A SONG for my city

Idukki becomes a ‘midu midukki’, often a smiling, beautiful, kind-hearted girl. Rafeeque Ahamed’s ode to Idukki, set to music by State Award winning Bijibal, in Maheshinte Pratikaaram (2016) lists its gurgling streams, the fog, the mountains, its markets, the air…it is a love song to Idukki. If the Idukki song is a love song then ‘Poorangalude Poooram…’ from Punyalan Agarbathis (2013) is an education for those who don’t know Thrissur and a dose of nostalgia for those who call Thrissur home.

These are not the first film songs celebrating places, Malayalam cinema has, down the ages, celebrated its cities and towns.

Ranjith Sankar blogged about how the song came to be…of how he felt an irresistible urge to see the Thrissur pooram; having seen it from close quarters and having experienced the vedikettu, he felt like driving around the Swaraj Round. He says, “I ended up driving around the Round at least 10 times! That was the most nostalgic moment I had in recent times. Very badly felt (sic) like shooting a movie in Thrissur then. Something which can catch the essence of it than (the film) being just based there.” The song, written by Santosh Varma and set to tune again by Bijibal, captures that intangible essence of Thrissur.

This is precisely what Dileesh Pothan intended with Maheshinte… “The plot is set in Idukki, and setting the background was very important which the song does. The song, in that sense, is a detailed introduction to the geography, the culture and the people. People had to understand the characters who lived there. The geography therefore is also very important,” he says. If for Ranjith, who is from Thrissur, it was nostalgia there is none of that with Dileesh who belongs to Kottayam.

Annayum Rasoolum (2013) revisited the Kochi song immortalised by Mehaboob, ‘Kayalinarike Kochi Kayalinarike…’. The original song, written by Mepally Balan, not part of a film, is an ode to Kochi, more precisely to Fort Kochi. Annayum… is set in Fort Kochi and the song therefore is a perfect fit. Written sometime in the late 60s or early 70s, it is a reflection of the times. There is a poignant line that despite the throbbing heart, with all the furious trading in rubber, tea, spices, coir; the loading and unloading of ships, there is hunger and ‘no vacancy’. The song captures the desperation of the times.

Right from the time playback singing was introduced in Malayalam cinema there have been songs with place names. In Nirmala (1948) the film that introduced playback singing, there was one that extolled the charms of Kochi. Written by the first Jnanapith Award winner G. Sankara Kurup, the song beginning ‘Arabikkadalile Kochu Rasiyeppole….’ perhaps for the first time calls the city ‘Queen of the Arabian Sea’. It goes on to describe the city’s beauty at night with bright lights flickering in the distant Willingdon Island. The poet calls this man-made island the pride of Western architecture. Interestingly, this song, rendered by T.K. Govinda Rao, is set in a ragamalika. The music is by P.S. Divakar.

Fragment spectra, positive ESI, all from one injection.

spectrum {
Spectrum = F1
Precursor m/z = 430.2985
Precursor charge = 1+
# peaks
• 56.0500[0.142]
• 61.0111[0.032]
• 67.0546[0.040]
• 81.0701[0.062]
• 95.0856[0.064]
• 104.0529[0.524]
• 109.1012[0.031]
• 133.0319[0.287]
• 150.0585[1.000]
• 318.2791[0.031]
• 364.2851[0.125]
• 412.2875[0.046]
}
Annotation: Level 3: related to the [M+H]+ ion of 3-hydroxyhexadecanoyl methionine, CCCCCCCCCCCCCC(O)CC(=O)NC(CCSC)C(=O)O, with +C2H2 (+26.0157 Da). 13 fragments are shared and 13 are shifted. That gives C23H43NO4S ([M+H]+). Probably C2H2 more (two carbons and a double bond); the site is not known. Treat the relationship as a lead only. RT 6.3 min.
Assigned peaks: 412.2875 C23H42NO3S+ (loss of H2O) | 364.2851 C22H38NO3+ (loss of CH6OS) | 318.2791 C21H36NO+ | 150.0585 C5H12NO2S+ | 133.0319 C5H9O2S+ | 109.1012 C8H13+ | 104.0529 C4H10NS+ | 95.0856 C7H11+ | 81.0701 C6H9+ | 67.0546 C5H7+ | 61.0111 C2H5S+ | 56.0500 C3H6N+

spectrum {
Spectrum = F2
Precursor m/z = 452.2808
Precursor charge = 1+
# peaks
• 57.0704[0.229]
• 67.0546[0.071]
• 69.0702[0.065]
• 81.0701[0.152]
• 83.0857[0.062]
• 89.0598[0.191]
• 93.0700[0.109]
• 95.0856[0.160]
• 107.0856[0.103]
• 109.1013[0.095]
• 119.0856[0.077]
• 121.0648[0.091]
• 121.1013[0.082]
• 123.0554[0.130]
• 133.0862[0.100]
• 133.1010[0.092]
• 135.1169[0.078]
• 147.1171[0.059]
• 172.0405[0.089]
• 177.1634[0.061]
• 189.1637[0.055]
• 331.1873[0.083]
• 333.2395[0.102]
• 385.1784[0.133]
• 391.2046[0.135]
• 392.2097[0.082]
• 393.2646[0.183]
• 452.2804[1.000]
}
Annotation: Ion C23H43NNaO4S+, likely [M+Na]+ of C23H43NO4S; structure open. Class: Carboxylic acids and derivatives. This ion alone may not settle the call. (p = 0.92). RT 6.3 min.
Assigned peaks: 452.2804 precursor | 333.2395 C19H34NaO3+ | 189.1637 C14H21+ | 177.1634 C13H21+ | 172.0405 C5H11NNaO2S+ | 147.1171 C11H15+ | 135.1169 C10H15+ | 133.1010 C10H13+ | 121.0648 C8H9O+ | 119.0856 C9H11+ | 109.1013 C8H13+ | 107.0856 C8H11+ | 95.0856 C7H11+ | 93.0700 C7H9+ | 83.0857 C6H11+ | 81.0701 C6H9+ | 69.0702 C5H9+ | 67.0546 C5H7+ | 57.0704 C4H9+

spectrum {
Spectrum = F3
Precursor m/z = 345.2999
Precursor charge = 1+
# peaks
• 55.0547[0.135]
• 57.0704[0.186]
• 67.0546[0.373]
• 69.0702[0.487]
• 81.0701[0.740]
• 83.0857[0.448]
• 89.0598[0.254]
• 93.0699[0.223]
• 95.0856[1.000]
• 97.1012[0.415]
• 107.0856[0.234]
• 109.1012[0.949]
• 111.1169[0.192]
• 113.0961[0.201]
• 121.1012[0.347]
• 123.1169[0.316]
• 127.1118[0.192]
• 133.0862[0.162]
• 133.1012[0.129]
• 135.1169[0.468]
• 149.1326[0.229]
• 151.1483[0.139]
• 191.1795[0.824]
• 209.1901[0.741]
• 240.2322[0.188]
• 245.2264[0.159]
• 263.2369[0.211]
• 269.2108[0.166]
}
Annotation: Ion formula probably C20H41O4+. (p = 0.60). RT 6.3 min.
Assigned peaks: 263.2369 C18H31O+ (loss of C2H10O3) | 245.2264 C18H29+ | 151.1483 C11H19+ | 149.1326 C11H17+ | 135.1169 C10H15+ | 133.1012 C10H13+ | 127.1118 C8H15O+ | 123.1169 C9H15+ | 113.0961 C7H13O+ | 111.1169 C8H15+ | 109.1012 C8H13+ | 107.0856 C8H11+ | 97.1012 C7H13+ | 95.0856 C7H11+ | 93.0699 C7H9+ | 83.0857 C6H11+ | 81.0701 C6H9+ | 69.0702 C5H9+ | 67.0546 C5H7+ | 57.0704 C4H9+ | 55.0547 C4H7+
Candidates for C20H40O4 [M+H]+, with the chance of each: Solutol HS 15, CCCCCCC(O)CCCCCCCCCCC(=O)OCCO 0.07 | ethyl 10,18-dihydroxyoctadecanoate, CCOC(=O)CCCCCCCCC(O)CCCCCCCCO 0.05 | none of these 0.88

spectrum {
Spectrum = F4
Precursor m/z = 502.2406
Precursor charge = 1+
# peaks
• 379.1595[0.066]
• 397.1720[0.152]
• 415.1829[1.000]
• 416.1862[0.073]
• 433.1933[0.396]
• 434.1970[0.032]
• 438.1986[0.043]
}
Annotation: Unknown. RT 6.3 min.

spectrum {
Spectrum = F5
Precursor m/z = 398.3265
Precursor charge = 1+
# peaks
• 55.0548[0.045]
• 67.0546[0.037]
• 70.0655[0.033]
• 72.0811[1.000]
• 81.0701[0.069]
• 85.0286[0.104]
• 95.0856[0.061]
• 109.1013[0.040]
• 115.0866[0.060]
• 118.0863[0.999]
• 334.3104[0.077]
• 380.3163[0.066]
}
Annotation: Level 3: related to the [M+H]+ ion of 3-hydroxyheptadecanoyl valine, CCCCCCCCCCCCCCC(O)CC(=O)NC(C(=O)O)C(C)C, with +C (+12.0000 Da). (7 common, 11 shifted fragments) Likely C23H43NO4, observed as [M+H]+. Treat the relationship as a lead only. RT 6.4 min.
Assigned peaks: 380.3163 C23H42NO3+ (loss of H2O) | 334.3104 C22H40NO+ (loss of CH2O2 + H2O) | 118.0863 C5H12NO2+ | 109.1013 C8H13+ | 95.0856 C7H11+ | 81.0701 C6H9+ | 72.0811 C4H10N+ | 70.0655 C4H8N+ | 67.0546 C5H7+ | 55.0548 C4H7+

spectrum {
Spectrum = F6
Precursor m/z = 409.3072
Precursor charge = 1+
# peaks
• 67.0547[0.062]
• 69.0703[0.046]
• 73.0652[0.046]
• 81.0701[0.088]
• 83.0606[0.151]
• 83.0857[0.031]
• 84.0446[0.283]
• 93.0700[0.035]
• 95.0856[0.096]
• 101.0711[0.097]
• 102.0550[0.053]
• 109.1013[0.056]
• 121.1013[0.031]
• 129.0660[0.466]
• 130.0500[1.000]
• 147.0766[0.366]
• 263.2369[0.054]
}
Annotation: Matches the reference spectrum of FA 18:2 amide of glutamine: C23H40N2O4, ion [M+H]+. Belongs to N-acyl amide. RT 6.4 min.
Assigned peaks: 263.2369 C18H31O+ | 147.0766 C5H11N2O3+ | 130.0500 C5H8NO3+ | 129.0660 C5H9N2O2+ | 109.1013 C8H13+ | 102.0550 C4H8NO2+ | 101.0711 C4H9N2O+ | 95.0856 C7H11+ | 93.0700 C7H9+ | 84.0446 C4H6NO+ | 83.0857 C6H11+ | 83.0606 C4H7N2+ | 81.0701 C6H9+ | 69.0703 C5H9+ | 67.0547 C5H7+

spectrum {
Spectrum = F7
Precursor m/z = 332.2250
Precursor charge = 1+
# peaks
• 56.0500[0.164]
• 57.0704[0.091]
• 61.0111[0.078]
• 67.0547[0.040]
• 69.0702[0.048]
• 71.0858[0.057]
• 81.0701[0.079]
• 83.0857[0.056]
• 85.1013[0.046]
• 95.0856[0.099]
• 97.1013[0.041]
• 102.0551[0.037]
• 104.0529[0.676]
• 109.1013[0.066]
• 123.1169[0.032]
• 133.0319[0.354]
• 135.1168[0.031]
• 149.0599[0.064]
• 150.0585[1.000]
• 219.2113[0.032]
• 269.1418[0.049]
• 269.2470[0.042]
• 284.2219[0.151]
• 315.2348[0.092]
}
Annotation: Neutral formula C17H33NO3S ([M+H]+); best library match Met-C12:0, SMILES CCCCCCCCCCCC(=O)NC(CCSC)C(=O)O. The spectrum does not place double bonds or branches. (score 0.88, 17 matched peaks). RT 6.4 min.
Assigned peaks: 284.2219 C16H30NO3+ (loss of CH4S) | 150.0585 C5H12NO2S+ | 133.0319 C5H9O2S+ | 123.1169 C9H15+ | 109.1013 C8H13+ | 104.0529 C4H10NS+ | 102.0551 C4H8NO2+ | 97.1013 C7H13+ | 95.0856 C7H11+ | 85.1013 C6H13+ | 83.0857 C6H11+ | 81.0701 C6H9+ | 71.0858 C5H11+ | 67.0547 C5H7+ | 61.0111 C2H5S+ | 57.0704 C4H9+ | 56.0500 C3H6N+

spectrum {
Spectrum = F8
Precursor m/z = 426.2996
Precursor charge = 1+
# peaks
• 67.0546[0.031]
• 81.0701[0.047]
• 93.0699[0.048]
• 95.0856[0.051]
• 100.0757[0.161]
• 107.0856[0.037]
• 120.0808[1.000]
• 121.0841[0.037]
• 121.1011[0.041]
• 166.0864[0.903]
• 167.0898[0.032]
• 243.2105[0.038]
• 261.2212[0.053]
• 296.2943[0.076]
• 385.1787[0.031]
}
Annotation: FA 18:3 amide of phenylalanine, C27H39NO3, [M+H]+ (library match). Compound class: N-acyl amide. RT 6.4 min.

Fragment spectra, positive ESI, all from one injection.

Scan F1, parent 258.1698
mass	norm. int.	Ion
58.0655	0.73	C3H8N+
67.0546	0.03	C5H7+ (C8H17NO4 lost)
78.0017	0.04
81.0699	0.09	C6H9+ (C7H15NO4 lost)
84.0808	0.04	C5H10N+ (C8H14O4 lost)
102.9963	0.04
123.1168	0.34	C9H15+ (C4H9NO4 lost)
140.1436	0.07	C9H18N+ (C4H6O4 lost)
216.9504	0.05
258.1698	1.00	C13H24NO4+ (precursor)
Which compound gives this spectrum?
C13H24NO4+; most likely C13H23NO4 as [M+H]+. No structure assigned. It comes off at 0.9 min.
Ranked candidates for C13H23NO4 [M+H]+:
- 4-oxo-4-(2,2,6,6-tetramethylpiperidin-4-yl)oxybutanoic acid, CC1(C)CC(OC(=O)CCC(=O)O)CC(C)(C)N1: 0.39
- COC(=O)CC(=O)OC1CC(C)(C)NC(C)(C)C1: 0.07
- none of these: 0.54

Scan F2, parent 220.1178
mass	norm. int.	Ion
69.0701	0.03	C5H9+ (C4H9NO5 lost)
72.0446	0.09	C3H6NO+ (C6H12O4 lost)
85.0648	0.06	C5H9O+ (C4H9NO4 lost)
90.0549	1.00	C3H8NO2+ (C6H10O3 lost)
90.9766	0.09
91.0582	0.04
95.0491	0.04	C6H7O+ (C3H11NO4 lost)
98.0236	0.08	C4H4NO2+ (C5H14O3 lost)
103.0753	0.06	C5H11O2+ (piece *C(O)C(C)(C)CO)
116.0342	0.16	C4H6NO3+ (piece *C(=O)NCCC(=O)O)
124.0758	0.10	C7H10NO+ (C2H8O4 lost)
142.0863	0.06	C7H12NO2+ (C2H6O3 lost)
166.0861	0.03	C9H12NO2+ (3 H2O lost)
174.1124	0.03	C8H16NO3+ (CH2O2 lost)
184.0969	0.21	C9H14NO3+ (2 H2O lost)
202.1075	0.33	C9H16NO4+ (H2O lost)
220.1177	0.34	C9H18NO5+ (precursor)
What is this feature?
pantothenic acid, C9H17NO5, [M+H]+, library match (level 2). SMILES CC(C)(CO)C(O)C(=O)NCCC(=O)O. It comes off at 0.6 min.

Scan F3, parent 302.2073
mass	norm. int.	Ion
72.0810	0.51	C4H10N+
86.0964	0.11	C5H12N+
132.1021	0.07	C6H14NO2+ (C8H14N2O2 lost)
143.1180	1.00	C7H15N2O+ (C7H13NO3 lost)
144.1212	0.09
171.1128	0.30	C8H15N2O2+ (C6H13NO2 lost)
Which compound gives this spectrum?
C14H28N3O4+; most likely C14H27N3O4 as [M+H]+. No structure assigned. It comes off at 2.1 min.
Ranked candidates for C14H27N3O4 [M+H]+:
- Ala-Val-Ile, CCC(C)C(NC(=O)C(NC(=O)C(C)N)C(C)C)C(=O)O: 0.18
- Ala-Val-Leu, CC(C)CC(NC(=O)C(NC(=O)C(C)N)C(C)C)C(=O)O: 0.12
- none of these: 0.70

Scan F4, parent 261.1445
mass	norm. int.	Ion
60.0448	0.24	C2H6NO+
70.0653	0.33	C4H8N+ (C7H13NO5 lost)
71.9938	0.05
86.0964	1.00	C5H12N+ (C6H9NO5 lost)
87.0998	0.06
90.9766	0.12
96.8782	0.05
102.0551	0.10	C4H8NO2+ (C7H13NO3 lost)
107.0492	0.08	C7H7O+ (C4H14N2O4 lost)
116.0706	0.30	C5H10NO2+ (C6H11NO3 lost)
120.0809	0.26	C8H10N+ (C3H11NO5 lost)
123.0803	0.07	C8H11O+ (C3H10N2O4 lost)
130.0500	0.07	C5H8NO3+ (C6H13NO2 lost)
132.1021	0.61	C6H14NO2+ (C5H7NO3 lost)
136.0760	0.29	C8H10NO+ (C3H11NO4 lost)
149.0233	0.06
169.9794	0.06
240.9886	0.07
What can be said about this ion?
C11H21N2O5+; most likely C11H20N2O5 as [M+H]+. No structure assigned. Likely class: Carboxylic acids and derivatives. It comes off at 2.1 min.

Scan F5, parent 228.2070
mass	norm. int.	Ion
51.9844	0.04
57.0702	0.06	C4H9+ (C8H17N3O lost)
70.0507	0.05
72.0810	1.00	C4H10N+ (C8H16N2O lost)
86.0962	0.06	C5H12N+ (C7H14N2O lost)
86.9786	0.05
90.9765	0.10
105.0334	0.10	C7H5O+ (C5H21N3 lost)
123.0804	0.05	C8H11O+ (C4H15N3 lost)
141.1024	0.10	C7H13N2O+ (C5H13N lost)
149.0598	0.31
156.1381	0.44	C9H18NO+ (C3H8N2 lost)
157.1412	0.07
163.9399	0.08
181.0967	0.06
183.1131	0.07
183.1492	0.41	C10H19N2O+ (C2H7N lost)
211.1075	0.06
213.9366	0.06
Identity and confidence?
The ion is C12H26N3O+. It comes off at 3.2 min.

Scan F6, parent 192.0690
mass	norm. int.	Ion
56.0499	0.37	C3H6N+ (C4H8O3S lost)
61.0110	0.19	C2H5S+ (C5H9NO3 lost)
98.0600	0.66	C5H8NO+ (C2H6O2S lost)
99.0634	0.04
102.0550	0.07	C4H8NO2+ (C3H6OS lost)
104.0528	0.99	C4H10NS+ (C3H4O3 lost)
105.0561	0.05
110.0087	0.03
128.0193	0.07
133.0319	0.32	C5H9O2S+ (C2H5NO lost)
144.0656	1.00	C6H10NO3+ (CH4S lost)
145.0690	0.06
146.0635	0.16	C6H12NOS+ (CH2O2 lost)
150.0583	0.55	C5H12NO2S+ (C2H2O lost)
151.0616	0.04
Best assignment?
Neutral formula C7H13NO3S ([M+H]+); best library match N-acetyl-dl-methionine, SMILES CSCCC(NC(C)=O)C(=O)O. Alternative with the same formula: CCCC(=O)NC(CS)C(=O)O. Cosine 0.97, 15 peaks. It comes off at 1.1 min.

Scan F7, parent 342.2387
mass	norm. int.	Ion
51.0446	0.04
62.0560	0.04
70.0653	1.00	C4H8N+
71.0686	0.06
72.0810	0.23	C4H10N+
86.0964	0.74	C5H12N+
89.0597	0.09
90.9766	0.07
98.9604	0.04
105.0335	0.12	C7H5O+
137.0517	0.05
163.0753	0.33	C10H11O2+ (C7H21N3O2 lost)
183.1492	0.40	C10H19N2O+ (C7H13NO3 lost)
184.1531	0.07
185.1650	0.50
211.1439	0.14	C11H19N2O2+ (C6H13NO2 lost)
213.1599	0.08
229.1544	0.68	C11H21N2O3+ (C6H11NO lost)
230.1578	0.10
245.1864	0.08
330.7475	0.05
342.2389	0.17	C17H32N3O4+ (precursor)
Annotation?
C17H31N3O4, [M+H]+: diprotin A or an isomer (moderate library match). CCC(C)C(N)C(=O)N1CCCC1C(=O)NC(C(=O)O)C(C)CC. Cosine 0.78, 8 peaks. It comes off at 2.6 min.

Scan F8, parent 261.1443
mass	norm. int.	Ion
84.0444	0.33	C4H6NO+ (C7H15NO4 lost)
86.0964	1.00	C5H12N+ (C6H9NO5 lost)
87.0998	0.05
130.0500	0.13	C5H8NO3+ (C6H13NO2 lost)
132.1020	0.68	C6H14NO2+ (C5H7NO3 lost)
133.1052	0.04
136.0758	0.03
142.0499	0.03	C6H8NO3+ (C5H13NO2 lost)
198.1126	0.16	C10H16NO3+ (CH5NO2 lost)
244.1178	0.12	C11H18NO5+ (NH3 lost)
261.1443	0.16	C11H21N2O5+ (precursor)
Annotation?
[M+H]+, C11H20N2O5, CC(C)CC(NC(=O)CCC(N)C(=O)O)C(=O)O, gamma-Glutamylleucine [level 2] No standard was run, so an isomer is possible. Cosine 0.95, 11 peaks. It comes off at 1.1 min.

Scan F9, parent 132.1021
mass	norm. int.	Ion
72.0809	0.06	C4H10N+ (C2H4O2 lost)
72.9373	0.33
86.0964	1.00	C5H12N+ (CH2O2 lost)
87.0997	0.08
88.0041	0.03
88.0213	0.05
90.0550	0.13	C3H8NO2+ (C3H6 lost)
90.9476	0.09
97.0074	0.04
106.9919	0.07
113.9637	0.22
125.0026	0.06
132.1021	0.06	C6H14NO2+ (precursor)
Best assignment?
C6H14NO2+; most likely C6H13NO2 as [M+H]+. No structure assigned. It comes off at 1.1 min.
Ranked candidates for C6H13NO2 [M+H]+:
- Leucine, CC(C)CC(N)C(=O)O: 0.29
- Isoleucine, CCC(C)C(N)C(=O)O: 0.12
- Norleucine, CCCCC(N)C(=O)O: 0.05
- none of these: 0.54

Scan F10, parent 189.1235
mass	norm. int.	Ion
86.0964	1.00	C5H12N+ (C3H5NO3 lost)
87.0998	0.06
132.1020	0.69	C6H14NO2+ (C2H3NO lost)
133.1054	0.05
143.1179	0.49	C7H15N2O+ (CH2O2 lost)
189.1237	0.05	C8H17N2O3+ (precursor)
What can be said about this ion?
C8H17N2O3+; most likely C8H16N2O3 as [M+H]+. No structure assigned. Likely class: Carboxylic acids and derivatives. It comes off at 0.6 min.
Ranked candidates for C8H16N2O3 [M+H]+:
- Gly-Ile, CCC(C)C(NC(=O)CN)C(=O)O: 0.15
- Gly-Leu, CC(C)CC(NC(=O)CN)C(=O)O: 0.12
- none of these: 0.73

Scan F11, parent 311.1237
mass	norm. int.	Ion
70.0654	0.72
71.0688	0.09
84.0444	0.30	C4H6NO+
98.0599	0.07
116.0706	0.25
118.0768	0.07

Then there is ‘Kollathu ninnoru Pennu...’ from Minnaminungu (1957), a comic duet by H.Mehboob and Machattu Vasanthi. The song narrates a tale of how a young boy from Koyilandi and a girl from Kollam meet at a tea plantation in Wayanad, fall in love and get married. The song is penned by P. Bhaskaran and set to music by M.S. Baburaj.

There is even a song in Adyakiranangal that rolls out a whole list of place names from Kannur to Thiruvananthapuram. Sung by Adoor Bhasi, the song describes the route of a deluxe bus. It begins … Kannur, Dharmadam, Thalassery… and lists the major bus stops along the way such as Mahe, Vadakara, Thikkodi, Koyilandi…Kozhikode right up to Thiruvananthapuram. Written by P. Bhaskaran and set to tune by K. Raghavan, the song exhorts one to visit all these places in Kerala on this bus.

Long before the Idukki song, the streams, hill slopes, and misty nights of Peerumedu found expression in the most unlikely song from Kalyanarathriyil (1966), the first Malayalam film to be given an ‘A’ certificate. Peerumedu finds mention in a cabaret number beginning ‘One, two, three, four, number sixty four, house of the bamboo door... orma venam orma venam Peerumettil varumbol...’ This song is sung by L.R. Eswari with lyrics by Vayalar Rama Varma and music by G. Devarajan.

The very popular ‘Nalla suruma…’( Kayamkulam Kochunni, 1966) which features singer K.J. Yesudas in the scene, describes graphically the experiences of a vendor in towns like Kottayam, Kollam and Vadakara. This one is from the popular P. Bhaskaran -B.A. Chidambaranath team.

In Anaathasilpangal (1971) ‘Achankovilaattile kocholangale...’ by P. Jayachandran and S. Janaki, is a sort of a road song where lyricist Sreekumaran Thampi portrays the beauty of the forests on the banks of the Achankovil river, the landscape, the whistling wind from the cardamom plantations on its banks and the fruit-bearing banana trees.

There are many such songs celebrating rivers, festivals, religious places, villages and rituals. And then there are places which haven’t been celebrated. As long as there are the movies, there is hope.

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Printable version | Jul 31, 2021 12:35:22 PM |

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